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Editor: Frederick Wilkins
Suffolk University, Boston

Vol. IX, No. 3
Winter, 1985

 

IN THIS ISSUE:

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Jason Robards exhorts the "boys and girls" as Hickey in the 1985 Broadway revival of The Iceman Cometh, reviewed in this issue. (Photo by Martha Swope.)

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EDITOR'S FOREWORD

It is a pleasure to conclude the Newsletter's ninth year with another of the periodic "focus" sections in which a number of subscribers take special delight. [Readers with specific interests might like to know of seven previous focus sections: on The Hairy Ape (January 1978), on Hughie (September 1978), on The Hairy Ape a second time (January 1980), on O'Neill's plays in performance (Spring 1981), on Jose Quintero's production of Welded (Summer-Fall 1981), on O'Neill's women (Summer-Fall 1982), on one act plays (Winter 1982), and on the subject of dependency, both chemical and filial, as it relates to the playwright's life and later plays (Spring 1985).]

As in the past, the special section cannot be credited to editorial ingenuity but to the fortuitous confluence of thoughtful submissions. In the present case, however, the cause is not hard to find: the 1985 production of The Iceman Cometh has spurred a great revival of interest in the play and its author. (Indeed, the recent production--as I'll have occasion to say at greater length later in this issue--was itself a "great revival"; and its summary demise on December 1st says less about the merits of the play and its interpreters than it does about the tastes of current Broadway theatergoers, who corroborate Eliot's dictum that "human kind cannot bear very much reality.")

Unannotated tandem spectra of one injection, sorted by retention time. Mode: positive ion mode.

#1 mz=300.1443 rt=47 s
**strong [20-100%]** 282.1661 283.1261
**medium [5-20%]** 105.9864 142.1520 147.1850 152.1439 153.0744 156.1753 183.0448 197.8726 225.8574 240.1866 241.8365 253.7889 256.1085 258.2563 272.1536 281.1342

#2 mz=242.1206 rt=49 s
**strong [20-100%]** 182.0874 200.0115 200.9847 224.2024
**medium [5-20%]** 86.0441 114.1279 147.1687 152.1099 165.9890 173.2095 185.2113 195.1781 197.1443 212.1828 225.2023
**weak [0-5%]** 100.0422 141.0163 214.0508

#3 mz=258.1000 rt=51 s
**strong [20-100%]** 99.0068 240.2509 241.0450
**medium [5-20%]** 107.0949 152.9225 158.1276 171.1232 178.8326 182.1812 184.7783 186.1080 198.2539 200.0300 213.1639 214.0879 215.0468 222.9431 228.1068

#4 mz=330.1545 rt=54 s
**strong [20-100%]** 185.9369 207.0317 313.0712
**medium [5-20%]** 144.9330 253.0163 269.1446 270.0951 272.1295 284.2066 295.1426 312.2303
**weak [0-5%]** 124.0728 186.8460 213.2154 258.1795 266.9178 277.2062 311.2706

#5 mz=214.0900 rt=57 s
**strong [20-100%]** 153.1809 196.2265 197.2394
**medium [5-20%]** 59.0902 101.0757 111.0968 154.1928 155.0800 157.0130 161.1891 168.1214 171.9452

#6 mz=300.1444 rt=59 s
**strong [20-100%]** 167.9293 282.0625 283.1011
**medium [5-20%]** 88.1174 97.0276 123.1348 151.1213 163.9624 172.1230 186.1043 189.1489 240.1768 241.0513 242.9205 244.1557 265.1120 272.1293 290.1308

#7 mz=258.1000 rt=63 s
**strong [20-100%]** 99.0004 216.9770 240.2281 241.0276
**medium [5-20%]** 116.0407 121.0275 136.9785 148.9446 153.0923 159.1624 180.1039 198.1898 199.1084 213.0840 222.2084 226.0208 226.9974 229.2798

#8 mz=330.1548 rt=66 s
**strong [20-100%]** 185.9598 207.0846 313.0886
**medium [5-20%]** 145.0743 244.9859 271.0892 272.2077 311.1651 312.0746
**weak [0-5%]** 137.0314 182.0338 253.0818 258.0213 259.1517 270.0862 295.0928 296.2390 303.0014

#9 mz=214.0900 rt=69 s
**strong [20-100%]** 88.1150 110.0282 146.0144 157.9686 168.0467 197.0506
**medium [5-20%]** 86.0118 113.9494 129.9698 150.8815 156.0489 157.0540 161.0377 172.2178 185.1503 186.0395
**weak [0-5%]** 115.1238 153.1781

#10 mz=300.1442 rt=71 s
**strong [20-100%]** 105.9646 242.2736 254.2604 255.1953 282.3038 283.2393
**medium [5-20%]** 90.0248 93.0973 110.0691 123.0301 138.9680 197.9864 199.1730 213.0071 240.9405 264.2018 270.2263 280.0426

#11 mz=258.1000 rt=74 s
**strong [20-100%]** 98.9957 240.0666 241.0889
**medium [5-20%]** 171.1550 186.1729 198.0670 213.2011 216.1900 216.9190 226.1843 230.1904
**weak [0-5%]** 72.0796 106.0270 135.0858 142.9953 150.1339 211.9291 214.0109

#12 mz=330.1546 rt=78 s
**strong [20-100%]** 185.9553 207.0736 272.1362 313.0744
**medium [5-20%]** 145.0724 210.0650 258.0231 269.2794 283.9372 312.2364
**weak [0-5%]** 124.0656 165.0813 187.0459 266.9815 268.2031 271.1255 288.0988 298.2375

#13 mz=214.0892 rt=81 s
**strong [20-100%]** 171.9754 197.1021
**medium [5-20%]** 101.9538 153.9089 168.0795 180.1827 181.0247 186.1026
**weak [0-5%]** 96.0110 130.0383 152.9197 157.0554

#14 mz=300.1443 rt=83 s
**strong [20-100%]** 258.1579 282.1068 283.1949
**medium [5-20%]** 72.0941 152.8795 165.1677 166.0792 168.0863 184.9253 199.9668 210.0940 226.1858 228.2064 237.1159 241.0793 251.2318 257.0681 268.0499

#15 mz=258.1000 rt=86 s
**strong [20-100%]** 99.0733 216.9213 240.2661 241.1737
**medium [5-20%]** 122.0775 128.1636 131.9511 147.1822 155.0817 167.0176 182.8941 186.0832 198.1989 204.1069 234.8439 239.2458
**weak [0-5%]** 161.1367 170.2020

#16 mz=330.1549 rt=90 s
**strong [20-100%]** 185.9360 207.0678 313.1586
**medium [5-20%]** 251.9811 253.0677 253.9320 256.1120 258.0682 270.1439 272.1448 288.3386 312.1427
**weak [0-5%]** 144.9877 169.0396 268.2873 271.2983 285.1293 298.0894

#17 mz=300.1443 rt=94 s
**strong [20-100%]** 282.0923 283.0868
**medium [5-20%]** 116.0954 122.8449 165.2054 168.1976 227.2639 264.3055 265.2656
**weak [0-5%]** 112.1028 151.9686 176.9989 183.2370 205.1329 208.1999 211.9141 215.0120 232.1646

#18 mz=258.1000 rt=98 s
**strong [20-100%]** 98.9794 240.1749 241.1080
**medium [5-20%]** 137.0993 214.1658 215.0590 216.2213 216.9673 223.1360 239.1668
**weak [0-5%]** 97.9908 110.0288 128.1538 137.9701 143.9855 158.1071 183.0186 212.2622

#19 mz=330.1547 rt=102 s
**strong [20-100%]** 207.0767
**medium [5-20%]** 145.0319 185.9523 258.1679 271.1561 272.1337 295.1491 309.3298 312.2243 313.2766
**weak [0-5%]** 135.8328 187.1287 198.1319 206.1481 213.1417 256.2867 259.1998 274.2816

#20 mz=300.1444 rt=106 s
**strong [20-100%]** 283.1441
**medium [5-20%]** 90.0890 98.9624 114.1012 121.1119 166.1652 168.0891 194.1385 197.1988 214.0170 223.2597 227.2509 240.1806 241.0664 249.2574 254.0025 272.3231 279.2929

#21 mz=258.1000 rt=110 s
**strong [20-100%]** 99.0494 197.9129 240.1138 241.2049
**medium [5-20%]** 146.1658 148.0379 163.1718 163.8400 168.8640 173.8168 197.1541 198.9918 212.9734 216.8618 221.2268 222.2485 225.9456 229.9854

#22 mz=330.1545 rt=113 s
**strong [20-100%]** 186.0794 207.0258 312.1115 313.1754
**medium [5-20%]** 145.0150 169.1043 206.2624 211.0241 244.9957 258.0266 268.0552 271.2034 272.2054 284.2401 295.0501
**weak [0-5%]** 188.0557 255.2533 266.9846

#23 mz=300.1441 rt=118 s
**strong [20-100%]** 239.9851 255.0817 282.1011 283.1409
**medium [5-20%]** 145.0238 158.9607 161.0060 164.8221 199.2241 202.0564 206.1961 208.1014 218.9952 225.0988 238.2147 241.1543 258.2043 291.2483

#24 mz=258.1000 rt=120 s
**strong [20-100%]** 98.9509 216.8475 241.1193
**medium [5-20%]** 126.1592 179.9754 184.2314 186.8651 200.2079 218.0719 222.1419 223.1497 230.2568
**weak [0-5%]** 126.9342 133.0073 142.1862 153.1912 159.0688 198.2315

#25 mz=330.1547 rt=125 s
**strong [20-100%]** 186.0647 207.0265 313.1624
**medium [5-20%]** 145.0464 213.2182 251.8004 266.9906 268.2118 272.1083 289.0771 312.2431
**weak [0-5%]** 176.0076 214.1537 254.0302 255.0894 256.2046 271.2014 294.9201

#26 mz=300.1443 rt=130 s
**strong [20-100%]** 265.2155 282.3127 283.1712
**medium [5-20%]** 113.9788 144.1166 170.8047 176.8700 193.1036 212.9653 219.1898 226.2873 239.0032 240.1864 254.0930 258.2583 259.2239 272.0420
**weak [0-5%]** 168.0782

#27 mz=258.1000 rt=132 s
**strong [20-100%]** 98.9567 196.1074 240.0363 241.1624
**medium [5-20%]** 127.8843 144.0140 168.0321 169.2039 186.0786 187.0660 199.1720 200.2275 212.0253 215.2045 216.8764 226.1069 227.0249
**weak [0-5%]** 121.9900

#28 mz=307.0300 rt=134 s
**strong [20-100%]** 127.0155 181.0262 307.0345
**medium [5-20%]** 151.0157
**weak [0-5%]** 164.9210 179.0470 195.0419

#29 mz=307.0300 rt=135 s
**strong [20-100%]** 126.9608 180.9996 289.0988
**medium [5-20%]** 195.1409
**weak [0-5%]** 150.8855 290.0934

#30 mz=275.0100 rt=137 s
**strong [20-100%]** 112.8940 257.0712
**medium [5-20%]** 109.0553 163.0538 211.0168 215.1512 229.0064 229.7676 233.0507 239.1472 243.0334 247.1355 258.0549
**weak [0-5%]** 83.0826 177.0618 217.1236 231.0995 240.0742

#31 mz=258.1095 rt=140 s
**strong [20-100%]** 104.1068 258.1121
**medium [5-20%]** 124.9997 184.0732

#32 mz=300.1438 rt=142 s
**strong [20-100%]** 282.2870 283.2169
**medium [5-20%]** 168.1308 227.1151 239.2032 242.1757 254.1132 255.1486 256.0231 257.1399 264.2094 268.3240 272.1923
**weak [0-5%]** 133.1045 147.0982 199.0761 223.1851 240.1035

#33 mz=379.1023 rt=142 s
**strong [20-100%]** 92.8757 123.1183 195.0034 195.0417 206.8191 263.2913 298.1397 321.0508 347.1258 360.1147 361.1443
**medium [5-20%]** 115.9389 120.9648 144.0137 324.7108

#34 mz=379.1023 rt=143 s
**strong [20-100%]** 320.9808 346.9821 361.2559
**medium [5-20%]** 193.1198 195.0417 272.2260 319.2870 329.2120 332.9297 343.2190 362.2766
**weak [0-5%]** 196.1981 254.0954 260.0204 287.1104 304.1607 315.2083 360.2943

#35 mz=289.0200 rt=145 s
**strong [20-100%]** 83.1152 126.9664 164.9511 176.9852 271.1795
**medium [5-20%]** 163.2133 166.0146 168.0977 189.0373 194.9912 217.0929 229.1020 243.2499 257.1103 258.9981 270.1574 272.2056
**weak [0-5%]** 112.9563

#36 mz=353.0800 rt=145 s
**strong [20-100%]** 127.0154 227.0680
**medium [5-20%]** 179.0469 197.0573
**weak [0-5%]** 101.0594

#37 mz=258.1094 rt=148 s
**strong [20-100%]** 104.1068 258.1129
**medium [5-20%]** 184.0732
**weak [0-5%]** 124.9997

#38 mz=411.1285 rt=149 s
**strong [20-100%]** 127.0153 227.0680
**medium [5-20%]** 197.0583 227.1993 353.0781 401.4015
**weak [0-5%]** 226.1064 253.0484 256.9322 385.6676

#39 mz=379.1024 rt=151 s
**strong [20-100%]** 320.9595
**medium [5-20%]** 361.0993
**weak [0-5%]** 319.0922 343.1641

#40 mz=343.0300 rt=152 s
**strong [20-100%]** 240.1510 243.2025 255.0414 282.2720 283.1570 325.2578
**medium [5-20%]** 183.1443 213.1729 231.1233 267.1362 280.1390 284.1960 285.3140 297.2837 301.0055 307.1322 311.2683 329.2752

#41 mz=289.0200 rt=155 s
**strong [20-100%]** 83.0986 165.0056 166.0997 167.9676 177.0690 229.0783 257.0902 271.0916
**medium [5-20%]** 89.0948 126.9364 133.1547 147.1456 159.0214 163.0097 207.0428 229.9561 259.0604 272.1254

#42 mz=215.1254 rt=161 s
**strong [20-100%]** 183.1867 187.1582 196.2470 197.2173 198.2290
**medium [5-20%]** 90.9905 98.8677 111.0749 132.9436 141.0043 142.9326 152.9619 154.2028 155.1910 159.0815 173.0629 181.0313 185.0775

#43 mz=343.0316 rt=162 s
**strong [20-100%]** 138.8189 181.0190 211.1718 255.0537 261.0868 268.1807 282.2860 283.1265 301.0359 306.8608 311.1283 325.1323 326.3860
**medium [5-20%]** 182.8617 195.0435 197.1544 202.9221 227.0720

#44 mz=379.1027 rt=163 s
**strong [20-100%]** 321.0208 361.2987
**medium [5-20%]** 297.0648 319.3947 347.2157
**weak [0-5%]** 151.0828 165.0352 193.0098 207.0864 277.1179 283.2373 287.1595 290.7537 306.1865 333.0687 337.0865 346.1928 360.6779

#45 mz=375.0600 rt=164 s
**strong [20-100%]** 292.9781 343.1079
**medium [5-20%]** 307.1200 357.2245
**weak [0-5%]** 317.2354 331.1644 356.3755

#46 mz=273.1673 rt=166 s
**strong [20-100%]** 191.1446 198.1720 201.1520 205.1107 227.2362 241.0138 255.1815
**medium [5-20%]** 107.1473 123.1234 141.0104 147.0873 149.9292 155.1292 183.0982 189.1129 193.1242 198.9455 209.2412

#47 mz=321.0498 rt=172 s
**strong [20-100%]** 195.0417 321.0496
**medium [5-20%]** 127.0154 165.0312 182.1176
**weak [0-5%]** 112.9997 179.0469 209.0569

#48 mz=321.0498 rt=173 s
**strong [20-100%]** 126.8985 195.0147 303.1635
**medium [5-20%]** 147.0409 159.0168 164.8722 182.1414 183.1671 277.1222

William Hawley surveys critical responses to the three previous major productions of Iceman in New York City--a service to theatre history that I hope we will see much more of in future issues. (His paper was delivered, in slightly different form, at the American Theatre Association convention in Toronto last August.) Gary Vena provides a telling and splendidly detailed study of the textual tamperings, and O'Neill's renowned reaction thereto, during rehearsals for the Theatre Guild production in 1946----a segment of his 1984 New York University dissertation on that production. Sheila Garvey, who traveled to Washington last August to attend rehearsals and early performances of the "new" Iceman at the American National Theater, offers revealing comparisons between it and its 1956 predecessor and shares comments she gathered in an interview with two stars of both of those Quintero-directed productions, Jason Robards and James Greene. The editor
offers his thoughts on the new production after its transplantation to Broadway. (A somewhat different response is presented by Robert Einenkel in a letter later in the issue.) And the portfolio of 1985 production photos by Martha Swope permits the Newsletter to emulate its glossier kin by featuring a "centerfold"--one that is offered as a tribute to a memorable production. Its good to have pictures again--and such fine ones--after the last issue's illustrationlessness.